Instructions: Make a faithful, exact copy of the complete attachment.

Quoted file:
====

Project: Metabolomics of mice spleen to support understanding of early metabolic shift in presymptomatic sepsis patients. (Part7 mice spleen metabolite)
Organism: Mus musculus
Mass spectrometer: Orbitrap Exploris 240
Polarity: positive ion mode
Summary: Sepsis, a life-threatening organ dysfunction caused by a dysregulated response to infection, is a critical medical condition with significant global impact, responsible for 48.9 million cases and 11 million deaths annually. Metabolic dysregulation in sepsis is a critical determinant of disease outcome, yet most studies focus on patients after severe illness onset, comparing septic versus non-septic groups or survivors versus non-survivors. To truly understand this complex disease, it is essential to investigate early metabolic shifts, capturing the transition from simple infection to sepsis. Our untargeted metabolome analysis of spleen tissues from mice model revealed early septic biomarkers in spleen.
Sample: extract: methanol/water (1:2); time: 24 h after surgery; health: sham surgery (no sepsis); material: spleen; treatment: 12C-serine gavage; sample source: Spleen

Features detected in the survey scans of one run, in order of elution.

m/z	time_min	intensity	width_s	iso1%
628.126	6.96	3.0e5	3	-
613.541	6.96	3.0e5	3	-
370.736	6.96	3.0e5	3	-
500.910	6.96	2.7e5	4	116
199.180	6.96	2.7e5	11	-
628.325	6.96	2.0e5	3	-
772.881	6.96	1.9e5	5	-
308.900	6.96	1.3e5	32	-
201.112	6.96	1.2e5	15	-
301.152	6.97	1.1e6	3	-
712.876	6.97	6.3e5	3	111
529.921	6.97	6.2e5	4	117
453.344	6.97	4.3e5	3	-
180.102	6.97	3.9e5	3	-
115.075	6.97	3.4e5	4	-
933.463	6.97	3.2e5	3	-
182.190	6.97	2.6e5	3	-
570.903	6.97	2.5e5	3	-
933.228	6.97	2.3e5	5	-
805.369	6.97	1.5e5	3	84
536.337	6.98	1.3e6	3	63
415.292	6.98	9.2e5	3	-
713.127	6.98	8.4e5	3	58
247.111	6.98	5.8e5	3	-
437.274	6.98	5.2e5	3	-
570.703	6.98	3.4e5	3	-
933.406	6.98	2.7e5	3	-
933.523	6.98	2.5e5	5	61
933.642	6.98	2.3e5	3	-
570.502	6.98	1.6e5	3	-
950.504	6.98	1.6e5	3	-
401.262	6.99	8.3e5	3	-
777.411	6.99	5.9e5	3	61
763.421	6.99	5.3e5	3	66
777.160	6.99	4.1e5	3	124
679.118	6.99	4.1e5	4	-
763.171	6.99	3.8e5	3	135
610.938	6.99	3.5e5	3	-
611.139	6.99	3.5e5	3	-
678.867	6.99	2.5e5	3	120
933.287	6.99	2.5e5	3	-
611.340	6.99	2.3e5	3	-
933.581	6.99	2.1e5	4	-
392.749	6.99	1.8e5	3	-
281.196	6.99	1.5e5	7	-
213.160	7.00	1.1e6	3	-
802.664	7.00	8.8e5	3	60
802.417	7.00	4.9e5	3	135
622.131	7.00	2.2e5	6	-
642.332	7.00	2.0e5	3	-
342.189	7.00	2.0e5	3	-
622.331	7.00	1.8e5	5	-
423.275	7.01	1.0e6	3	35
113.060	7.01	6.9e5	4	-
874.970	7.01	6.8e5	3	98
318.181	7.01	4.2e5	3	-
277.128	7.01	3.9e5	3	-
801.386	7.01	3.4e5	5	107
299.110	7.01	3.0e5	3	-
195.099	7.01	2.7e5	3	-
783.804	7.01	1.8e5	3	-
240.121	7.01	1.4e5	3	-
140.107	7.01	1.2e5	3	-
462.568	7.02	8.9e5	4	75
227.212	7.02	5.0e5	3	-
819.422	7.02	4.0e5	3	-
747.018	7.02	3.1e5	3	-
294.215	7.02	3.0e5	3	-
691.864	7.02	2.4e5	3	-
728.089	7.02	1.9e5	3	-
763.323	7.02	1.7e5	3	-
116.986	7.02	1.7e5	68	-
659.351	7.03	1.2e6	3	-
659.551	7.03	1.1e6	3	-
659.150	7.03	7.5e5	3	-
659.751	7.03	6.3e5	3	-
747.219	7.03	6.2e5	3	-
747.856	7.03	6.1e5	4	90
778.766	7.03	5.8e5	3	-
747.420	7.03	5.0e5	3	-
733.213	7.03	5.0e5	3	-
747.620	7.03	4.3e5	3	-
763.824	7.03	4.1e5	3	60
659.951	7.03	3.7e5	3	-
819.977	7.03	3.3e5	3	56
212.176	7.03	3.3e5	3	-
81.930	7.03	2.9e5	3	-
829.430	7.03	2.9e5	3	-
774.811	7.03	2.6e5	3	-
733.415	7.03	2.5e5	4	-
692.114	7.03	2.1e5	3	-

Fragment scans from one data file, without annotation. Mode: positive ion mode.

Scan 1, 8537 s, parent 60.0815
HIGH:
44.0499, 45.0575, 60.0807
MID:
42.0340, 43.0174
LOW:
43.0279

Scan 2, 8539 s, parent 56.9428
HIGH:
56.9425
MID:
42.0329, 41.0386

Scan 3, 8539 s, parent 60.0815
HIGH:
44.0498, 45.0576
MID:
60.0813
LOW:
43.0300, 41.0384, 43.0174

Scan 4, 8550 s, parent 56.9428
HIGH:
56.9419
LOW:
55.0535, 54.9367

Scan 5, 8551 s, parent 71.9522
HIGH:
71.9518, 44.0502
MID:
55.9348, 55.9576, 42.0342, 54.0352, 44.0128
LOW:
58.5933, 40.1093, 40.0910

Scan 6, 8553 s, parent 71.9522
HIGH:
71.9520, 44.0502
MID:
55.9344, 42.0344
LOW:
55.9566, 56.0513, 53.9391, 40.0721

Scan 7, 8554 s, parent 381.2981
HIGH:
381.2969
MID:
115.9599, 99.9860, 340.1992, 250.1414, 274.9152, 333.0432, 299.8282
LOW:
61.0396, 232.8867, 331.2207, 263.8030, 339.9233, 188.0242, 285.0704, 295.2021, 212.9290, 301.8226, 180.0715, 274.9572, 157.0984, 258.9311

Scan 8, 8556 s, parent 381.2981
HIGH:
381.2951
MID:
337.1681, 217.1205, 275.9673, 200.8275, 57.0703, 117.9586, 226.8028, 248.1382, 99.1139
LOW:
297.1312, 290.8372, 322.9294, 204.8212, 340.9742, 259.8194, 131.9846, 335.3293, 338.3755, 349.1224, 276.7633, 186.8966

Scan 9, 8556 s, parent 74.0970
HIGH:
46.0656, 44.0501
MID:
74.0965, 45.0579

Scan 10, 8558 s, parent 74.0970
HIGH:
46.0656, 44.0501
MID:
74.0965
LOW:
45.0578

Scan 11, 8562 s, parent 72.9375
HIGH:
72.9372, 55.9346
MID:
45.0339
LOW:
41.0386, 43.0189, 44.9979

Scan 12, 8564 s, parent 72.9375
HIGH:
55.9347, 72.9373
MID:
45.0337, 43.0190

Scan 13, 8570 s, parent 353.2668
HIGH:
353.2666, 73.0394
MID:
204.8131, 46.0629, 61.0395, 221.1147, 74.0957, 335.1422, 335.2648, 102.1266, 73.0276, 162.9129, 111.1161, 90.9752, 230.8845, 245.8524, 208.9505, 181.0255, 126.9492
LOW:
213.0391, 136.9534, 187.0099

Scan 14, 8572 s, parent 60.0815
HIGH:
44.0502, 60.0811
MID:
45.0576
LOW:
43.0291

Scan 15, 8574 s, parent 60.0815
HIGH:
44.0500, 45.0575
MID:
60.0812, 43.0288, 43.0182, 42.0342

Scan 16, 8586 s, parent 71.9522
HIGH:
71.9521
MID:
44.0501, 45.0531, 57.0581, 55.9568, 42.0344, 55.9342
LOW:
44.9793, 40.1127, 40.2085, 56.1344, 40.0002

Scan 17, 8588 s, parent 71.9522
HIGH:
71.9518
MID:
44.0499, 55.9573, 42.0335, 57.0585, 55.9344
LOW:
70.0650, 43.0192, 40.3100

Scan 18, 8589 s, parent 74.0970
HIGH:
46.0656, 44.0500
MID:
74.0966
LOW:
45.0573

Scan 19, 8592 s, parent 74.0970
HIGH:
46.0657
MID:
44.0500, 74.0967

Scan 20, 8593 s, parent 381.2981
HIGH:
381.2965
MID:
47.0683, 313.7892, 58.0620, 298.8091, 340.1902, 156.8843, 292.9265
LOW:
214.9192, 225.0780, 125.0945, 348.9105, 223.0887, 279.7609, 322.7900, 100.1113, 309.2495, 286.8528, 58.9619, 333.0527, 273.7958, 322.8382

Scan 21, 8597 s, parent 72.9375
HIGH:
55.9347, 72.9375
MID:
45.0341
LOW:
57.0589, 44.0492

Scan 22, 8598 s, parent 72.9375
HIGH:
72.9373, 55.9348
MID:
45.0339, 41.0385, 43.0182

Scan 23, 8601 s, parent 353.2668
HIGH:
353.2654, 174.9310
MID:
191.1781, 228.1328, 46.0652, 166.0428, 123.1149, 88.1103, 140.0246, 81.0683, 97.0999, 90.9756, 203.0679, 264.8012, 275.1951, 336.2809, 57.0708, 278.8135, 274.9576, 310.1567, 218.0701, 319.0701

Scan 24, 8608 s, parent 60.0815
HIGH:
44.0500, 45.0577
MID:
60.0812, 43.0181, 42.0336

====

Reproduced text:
Project: Metabolomics of mice spleen to support understanding of early metabolic shift in presymptomatic sepsis patients. (Part7 mice spleen metabolite)
Organism: Mus musculus
Mass spectrometer: Orbitrap Exploris 240
Polarity: positive ion mode
Summary: Sepsis, a life-threatening organ dysfunction caused by a dysregulated response to infection, is a critical medical condition with significant global impact, responsible for 48.9 million cases and 11 million deaths annually. Metabolic dysregulation in sepsis is a critical determinant of disease outcome, yet most studies focus on patients after severe illness onset, comparing septic versus non-septic groups or survivors versus non-survivors. To truly understand this complex disease, it is essential to investigate early metabolic shifts, capturing the transition from simple infection to sepsis. Our untargeted metabolome analysis of spleen tissues from mice model revealed early septic biomarkers in spleen.
Sample: extract: methanol/water (1:2); time: 24 h after surgery; health: sham surgery (no sepsis); material: spleen; treatment: 12C-serine gavage; sample source: Spleen

Features detected in the survey scans of one run, in order of elution.

m/z	time_min	intensity	width_s	iso1%
628.126	6.96	3.0e5	3	-
613.541	6.96	3.0e5	3	-
370.736	6.96	3.0e5	3	-
500.910	6.96	2.7e5	4	116
199.180	6.96	2.7e5	11	-
628.325	6.96	2.0e5	3	-
772.881	6.96	1.9e5	5	-
308.900	6.96	1.3e5	32	-
201.112	6.96	1.2e5	15	-
301.152	6.97	1.1e6	3	-
712.876	6.97	6.3e5	3	111
529.921	6.97	6.2e5	4	117
453.344	6.97	4.3e5	3	-
180.102	6.97	3.9e5	3	-
115.075	6.97	3.4e5	4	-
933.463	6.97	3.2e5	3	-
182.190	6.97	2.6e5	3	-
570.903	6.97	2.5e5	3	-
933.228	6.97	2.3e5	5	-
805.369	6.97	1.5e5	3	84
536.337	6.98	1.3e6	3	63
415.292	6.98	9.2e5	3	-
713.127	6.98	8.4e5	3	58
247.111	6.98	5.8e5	3	-
437.274	6.98	5.2e5	3	-
570.703	6.98	3.4e5	3	-
933.406	6.98	2.7e5	3	-
933.523	6.98	2.5e5	5	61
933.642	6.98	2.3e5	3	-
570.502	6.98	1.6e5	3	-
950.504	6.98	1.6e5	3	-
401.262	6.99	8.3e5	3	-
777.411	6.99	5.9e5	3	61
763.421	6.99	5.3e5	3	66
777.160	6.99	4.1e5	3	124
679.118	6.99	4.1e5	4	-
763.171	6.99	3.8e5	3	135
610.938	6.99	3.5e5	3	-
611.139	6.99	3.5e5	3	-
678.867	6.99	2.5e5	3	120
933.287	6.99	2.5e5	3	-
611.340	6.99	2.3e5	3	-
933.581	6.99	2.1e5	4	-
392.749	6.99	1.8e5	3	-
281.196	6.99	1.5e5	7	-
213.160	7.00	1.1e6	3	-
802.664	7.00	8.8e5	3	60
802.417	7.00	4.9e5	3	135
622.131	7.00	2.2e5	6	-
642.332	7.00	2.0e5	3	-
342.189	7.00	2.0e5	3	-
622.331	7.00	1.8e5	5	-
423.275	7.01	1.0e6	3	35
113.060	7.01	6.9e5	4	-
874.970	7.01	6.8e5	3	98
318.181	7.01	4.2e5	3	-
277.128	7.01	3.9e5	3	-
801.386	7.01	3.4e5	5	107
299.110	7.01	3.0e5	3	-
195.099	7.01	2.7e5	3	-
783.804	7.01	1.8e5	3	-
240.121	7.01	1.4e5	3	-
140.107	7.01	1.2e5	3	-
462.568	7.02	8.9e5	4	75
227.212	7.02	5.0e5	3	-
819.422	7.02	4.0e5	3	-
747.018	7.02	3.1e5	3	-
294.215	7.02	3.0e5	3	-
691.864	7.02	2.4e5	3	-
728.089	7.02	1.9e5	3	-
763.323	7.02	1.7e5	3	-
116.986	7.02	1.7e5	68	-
659.351	7.03	1.2e6	3	-
659.551	7.03	1.1e6	3	-
659.150	7.03	7.5e5	3	-
659.751	7.03	6.3e5	3	-
747.219	7.03	6.2e5	3	-
747.856	7.03	6.1e5	4	90
778.766	7.03	5.8e5	3	-
747.420	7.03	5.0e5	3	-
733.213	7.03	5.0e5	3	-
747.620	7.03	4.3e5	3	-
763.824	7.03	4.1e5	3	60
659.951	7.03	3.7e5	3	-
819.977	7.03	3.3e5	3	56
212.176	7.03	3.3e5	3	-
81.930	7.03	2.9e5	3	-
829.430	7.03	2.9e5	3	-
774.811	7.03	2.6e5	3	-
733.415	7.03	2.5e5	4	-
692.114	7.03	2.1e5	3	-

Fragment scans from one data file, without annotation. Mode: positive ion mode.

Scan 1, 8537 s, parent 60.0815
HIGH:
44.0499, 45.0575, 60.0807
MID:
42.0340, 43.0174
LOW:
43.0279

Scan 2, 8539 s, parent 56.9428
HIGH:
56.9425
MID:
42.0329, 41.0386

Scan 3, 8539 s, parent 60.0815
HIGH:
44.0498, 45.0576
MID:
60.0813
LOW:
43.0300, 41.0384, 43.0174

Scan 4, 8550 s, parent 56.9428
HIGH:
56.9419
LOW:
55.0535, 54.9367

Scan 5, 8551 s, parent 71.9522
HIGH:
71.9518, 44.0502
MID:
55.9348, 55.9576, 42.0342, 54.0352, 44.0128
LOW:
58.5933, 40.1093, 40.0910

Scan 6, 8553 s, parent 71.9522
HIGH:
71.9520, 44.0502
MID:
55.9344, 42.0344
LOW:
55.9566, 56.0513, 53.9391, 40.0721

Scan 7, 8554 s, parent 381.2981
HIGH:
381.2969
MID:
115.9599, 99.9860, 340.1992, 250.1414, 274.9152, 333.0432, 299.8282
LOW:
61.0396, 232.8867, 331.2207, 263.8030, 339.9233, 188.0242, 285.0704, 295.2021, 212.9290, 301.8226, 180.0715, 274.9572, 157.0984, 258.9311

Scan 8, 8556 s, parent 381.2981
HIGH:
381.2951
MID:
337.1681, 217.1205, 275.9673, 200.8275, 57.0703, 117.9586, 226.8028, 248.1382, 99.1139
LOW:
297.1312, 290.8372, 322.9294, 204.8212, 340.9742, 259.8194, 131.9846, 335.3293, 338.3755, 349.1224, 276.7633, 186.8966

Scan 9, 8556 s, parent 74.0970
HIGH:
46.0656, 44.0501
MID:
74.0965, 45.0579

Scan 10, 8558 s, parent 74.0970
HIGH:
46.0656, 44.0501
MID:
74.0965
LOW:
45.0578

Scan 11, 8562 s, parent 72.9375
HIGH:
72.9372, 55.9346
MID:
45.0339
LOW:
41.0386, 43.0189, 44.9979

Scan 12, 8564 s, parent 72.9375
HIGH:
55.9347, 72.9373
MID:
45.0337, 43.0190

Scan 13, 8570 s, parent 353.2668
HIGH:
353.2666, 73.0394
MID:
204.8131, 46.0629, 61.0395, 221.1147, 74.0957, 335.1422, 335.2648, 102.1266, 73.0276, 162.9129, 111.1161, 90.9752, 230.8845, 245.8524, 208.9505, 181.0255, 126.9492
LOW:
213.0391, 136.9534, 187.0099

Scan 14, 8572 s, parent 60.0815
HIGH:
44.0502, 60.0811
MID:
45.0576
LOW:
43.0291

Scan 15, 8574 s, parent 60.0815
HIGH:
44.0500, 45.0575
MID:
60.0812, 43.0288, 43.0182, 42.0342

Scan 16, 8586 s, parent 71.9522
HIGH:
71.9521
MID:
44.0501, 45.0531, 57.0581, 55.9568, 42.0344, 55.9342
LOW:
44.9793, 40.1127, 40.2085, 56.1344, 40.0002

Scan 17, 8588 s, parent 71.9522
HIGH:
71.9518
MID:
44.0499, 55.9573, 42.0335, 57.0585, 55.9344
LOW:
70.0650, 43.0192, 40.3100

Scan 18, 8589 s, parent 74.0970
HIGH:
46.0656, 44.0500
MID:
74.0966
LOW:
45.0573

Scan 19, 8592 s, parent 74.0970
HIGH:
46.0657
MID:
44.0500, 74.0967

Scan 20, 8593 s, parent 381.2981
HIGH:
381.2965
MID:
47.0683, 313.7892, 58.0620, 298.8091, 340.1902, 156.8843, 292.9265
LOW:
214.9192, 225.0780, 125.0945, 348.9105, 223.0887, 279.7609, 322.7900, 100.1113, 309.2495, 286.8528, 58.9619, 333.0527, 273.7958, 322.8382

Scan 21, 8597 s, parent 72.9375
HIGH:
55.9347, 72.9375
MID:
45.0341
LOW:
57.0589, 44.0492

Scan 22, 8598 s, parent 72.9375
HIGH:
72.9373, 55.9348
MID:
45.0339, 41.0385, 43.0182

Scan 23, 8601 s, parent 353.2668
HIGH:
353.2654, 174.9310
MID:
191.1781, 228.1328, 46.0652, 166.0428, 123.1149, 88.1103, 140.0246, 81.0683, 97.0999, 90.9756, 203.0679, 264.8012, 275.1951, 336.2809, 57.0708, 278.8135, 274.9576, 310.1567, 218.0701, 319.0701

Scan 24, 8608 s, parent 60.0815
HIGH:
44.0500, 45.0577
MID:
60.0812, 43.0181, 42.0336